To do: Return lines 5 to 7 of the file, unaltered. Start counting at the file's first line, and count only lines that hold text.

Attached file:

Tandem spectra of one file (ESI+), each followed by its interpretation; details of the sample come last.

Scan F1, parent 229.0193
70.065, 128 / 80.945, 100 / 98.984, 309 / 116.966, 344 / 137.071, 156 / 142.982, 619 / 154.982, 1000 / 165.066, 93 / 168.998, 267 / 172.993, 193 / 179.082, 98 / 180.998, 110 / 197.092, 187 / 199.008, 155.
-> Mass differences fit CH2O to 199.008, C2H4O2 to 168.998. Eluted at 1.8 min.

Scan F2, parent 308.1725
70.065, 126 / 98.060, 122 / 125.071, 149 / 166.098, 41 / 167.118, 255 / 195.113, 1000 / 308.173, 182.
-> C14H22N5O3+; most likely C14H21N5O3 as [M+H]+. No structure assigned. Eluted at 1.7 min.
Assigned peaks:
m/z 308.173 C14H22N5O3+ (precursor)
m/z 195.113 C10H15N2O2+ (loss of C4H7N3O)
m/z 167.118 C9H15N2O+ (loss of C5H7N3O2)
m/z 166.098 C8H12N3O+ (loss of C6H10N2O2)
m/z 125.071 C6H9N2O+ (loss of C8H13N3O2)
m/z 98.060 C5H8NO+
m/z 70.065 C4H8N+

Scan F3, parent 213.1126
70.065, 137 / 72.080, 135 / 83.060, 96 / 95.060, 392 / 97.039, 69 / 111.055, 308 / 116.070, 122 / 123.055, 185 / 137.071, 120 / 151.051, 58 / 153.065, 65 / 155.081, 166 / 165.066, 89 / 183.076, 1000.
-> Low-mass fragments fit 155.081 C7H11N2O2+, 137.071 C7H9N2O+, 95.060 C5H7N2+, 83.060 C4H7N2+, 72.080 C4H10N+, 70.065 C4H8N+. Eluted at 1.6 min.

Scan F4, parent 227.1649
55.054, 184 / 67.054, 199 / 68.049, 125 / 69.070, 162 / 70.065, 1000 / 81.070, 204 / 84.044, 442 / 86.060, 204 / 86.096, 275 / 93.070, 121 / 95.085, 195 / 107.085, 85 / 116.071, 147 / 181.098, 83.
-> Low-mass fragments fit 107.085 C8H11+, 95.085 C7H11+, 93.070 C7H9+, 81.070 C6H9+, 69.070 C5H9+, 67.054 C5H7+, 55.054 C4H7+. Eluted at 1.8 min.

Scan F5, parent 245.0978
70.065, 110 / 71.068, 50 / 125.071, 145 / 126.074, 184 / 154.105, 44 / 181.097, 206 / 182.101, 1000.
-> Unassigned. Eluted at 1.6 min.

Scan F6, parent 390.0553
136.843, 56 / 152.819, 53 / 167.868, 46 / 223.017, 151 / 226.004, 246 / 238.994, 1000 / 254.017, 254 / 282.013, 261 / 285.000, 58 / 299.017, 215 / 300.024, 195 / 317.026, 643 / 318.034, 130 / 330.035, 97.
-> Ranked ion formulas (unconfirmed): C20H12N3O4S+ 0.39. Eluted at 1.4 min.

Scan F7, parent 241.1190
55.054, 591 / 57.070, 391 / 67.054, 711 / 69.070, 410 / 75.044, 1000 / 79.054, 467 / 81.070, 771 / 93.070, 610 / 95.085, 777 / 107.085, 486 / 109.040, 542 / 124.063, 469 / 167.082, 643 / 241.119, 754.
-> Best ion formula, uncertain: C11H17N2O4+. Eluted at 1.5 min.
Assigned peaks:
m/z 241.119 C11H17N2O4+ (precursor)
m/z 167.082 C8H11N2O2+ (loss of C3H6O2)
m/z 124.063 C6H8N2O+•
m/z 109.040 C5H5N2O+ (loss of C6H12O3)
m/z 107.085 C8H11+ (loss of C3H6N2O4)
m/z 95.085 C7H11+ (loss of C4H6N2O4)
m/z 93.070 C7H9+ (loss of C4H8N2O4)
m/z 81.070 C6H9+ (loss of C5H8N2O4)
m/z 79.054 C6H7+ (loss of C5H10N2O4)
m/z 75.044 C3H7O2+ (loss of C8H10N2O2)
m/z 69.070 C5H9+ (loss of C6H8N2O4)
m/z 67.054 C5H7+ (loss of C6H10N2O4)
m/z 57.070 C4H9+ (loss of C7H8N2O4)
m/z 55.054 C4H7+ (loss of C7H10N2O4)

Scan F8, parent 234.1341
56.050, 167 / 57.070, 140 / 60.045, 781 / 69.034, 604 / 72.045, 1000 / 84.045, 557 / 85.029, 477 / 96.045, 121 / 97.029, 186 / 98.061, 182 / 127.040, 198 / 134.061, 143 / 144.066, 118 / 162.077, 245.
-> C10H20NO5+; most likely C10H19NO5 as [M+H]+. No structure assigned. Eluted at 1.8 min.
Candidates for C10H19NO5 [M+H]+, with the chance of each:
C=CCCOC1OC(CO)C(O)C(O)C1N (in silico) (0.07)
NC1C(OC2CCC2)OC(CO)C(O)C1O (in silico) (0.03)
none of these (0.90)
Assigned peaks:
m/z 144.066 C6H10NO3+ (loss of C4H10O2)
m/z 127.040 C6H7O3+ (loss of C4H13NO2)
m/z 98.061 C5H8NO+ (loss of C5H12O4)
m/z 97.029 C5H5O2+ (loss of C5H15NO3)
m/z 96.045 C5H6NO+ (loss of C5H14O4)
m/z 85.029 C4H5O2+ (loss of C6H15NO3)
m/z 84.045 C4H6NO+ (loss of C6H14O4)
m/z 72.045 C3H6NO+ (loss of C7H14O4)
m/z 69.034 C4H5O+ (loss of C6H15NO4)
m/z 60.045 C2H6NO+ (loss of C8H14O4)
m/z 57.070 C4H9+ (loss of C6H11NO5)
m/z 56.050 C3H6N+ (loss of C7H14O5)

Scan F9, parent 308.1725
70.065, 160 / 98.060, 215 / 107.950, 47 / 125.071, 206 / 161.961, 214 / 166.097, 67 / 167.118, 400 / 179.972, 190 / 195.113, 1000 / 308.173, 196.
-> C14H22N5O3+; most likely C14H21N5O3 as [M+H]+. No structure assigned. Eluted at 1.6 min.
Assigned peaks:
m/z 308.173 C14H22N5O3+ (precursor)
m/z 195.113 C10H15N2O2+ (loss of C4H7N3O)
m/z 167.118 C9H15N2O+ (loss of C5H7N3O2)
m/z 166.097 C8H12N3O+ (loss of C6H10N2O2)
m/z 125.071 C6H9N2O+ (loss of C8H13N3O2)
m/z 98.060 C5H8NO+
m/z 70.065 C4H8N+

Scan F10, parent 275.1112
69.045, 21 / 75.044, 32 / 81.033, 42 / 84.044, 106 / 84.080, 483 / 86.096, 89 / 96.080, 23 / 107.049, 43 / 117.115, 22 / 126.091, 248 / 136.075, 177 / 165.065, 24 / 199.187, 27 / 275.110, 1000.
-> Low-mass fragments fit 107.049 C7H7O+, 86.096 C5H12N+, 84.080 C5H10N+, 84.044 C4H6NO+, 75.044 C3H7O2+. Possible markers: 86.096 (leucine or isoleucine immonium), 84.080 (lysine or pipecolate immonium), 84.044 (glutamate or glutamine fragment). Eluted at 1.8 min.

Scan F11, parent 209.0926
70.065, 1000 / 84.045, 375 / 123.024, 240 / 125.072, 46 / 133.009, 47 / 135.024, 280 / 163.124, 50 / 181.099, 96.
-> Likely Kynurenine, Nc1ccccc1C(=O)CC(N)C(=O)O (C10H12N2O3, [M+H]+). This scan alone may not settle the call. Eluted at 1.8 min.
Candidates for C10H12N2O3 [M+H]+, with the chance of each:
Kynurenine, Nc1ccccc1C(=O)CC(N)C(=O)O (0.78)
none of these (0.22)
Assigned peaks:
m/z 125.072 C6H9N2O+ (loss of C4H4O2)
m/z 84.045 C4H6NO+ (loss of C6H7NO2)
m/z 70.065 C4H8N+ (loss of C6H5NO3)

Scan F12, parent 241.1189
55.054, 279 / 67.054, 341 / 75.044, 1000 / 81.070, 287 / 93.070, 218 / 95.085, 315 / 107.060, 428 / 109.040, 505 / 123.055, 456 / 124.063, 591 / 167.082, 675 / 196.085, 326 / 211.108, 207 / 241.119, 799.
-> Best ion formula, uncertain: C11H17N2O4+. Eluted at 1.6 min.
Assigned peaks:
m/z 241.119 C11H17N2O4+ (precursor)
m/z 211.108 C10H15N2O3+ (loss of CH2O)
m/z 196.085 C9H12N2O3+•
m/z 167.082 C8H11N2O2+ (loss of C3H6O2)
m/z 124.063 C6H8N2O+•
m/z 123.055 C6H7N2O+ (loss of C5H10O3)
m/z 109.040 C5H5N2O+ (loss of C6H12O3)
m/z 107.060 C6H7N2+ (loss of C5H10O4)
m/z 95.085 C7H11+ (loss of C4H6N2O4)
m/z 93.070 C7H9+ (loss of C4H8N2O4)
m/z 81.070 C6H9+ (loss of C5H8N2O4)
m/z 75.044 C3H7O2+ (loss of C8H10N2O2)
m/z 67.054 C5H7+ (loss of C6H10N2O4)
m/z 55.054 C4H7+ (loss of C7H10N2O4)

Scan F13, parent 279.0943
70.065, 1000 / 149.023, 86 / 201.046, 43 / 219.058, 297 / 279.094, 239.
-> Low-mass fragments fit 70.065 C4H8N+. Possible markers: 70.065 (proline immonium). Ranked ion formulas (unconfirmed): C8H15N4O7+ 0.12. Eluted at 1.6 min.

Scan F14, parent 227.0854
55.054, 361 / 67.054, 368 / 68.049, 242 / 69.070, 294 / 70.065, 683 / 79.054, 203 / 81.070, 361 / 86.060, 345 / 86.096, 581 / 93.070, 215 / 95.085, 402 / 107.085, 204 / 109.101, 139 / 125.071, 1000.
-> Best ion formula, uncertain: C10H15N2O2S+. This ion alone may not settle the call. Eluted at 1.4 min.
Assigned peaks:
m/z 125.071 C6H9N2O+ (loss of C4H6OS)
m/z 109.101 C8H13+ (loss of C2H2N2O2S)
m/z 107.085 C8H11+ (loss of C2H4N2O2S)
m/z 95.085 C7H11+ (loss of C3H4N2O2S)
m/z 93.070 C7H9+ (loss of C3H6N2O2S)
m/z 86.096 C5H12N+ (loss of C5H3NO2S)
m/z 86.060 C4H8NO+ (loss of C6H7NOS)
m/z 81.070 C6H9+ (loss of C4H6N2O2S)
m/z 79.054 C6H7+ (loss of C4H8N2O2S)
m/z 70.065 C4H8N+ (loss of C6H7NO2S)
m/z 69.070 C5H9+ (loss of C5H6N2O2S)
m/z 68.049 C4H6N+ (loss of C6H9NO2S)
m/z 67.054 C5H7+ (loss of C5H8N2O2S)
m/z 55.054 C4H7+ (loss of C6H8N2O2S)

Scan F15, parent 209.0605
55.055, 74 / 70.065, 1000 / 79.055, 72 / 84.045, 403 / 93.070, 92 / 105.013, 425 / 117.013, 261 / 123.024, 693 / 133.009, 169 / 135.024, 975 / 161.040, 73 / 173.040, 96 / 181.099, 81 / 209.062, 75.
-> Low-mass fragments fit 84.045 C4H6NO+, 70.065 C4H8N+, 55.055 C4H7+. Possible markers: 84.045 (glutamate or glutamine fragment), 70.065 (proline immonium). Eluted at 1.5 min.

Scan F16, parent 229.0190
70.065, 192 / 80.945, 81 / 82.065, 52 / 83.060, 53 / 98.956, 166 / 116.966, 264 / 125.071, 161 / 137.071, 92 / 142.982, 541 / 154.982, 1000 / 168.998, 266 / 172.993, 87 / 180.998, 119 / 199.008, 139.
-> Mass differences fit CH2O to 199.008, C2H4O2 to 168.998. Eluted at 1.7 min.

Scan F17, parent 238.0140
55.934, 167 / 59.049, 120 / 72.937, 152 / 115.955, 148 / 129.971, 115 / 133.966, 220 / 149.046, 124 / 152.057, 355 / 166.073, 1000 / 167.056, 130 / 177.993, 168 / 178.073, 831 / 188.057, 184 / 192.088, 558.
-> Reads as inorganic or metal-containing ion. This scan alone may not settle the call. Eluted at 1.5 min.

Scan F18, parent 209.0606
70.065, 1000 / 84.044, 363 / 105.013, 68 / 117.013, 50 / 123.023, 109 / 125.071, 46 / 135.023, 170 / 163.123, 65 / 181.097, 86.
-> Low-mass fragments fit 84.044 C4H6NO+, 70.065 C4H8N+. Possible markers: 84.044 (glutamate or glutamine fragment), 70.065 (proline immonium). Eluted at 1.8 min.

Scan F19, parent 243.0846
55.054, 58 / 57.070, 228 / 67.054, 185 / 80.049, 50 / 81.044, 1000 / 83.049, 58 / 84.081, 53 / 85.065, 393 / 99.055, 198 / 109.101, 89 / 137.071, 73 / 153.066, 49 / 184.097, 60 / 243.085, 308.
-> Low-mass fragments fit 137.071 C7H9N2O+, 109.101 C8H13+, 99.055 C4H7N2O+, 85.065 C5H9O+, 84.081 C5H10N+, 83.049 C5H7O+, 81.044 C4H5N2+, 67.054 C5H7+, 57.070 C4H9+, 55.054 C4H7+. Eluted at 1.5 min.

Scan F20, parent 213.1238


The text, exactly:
Scan F2, parent 308.1725
70.065, 126 / 98.060, 122 / 125.071, 149 / 166.098, 41 / 167.118, 255 / 195.113, 1000 / 308.173, 182.
-> C14H22N5O3+; most likely C14H21N5O3 as [M+H]+. No structure assigned. Eluted at 1.7 min.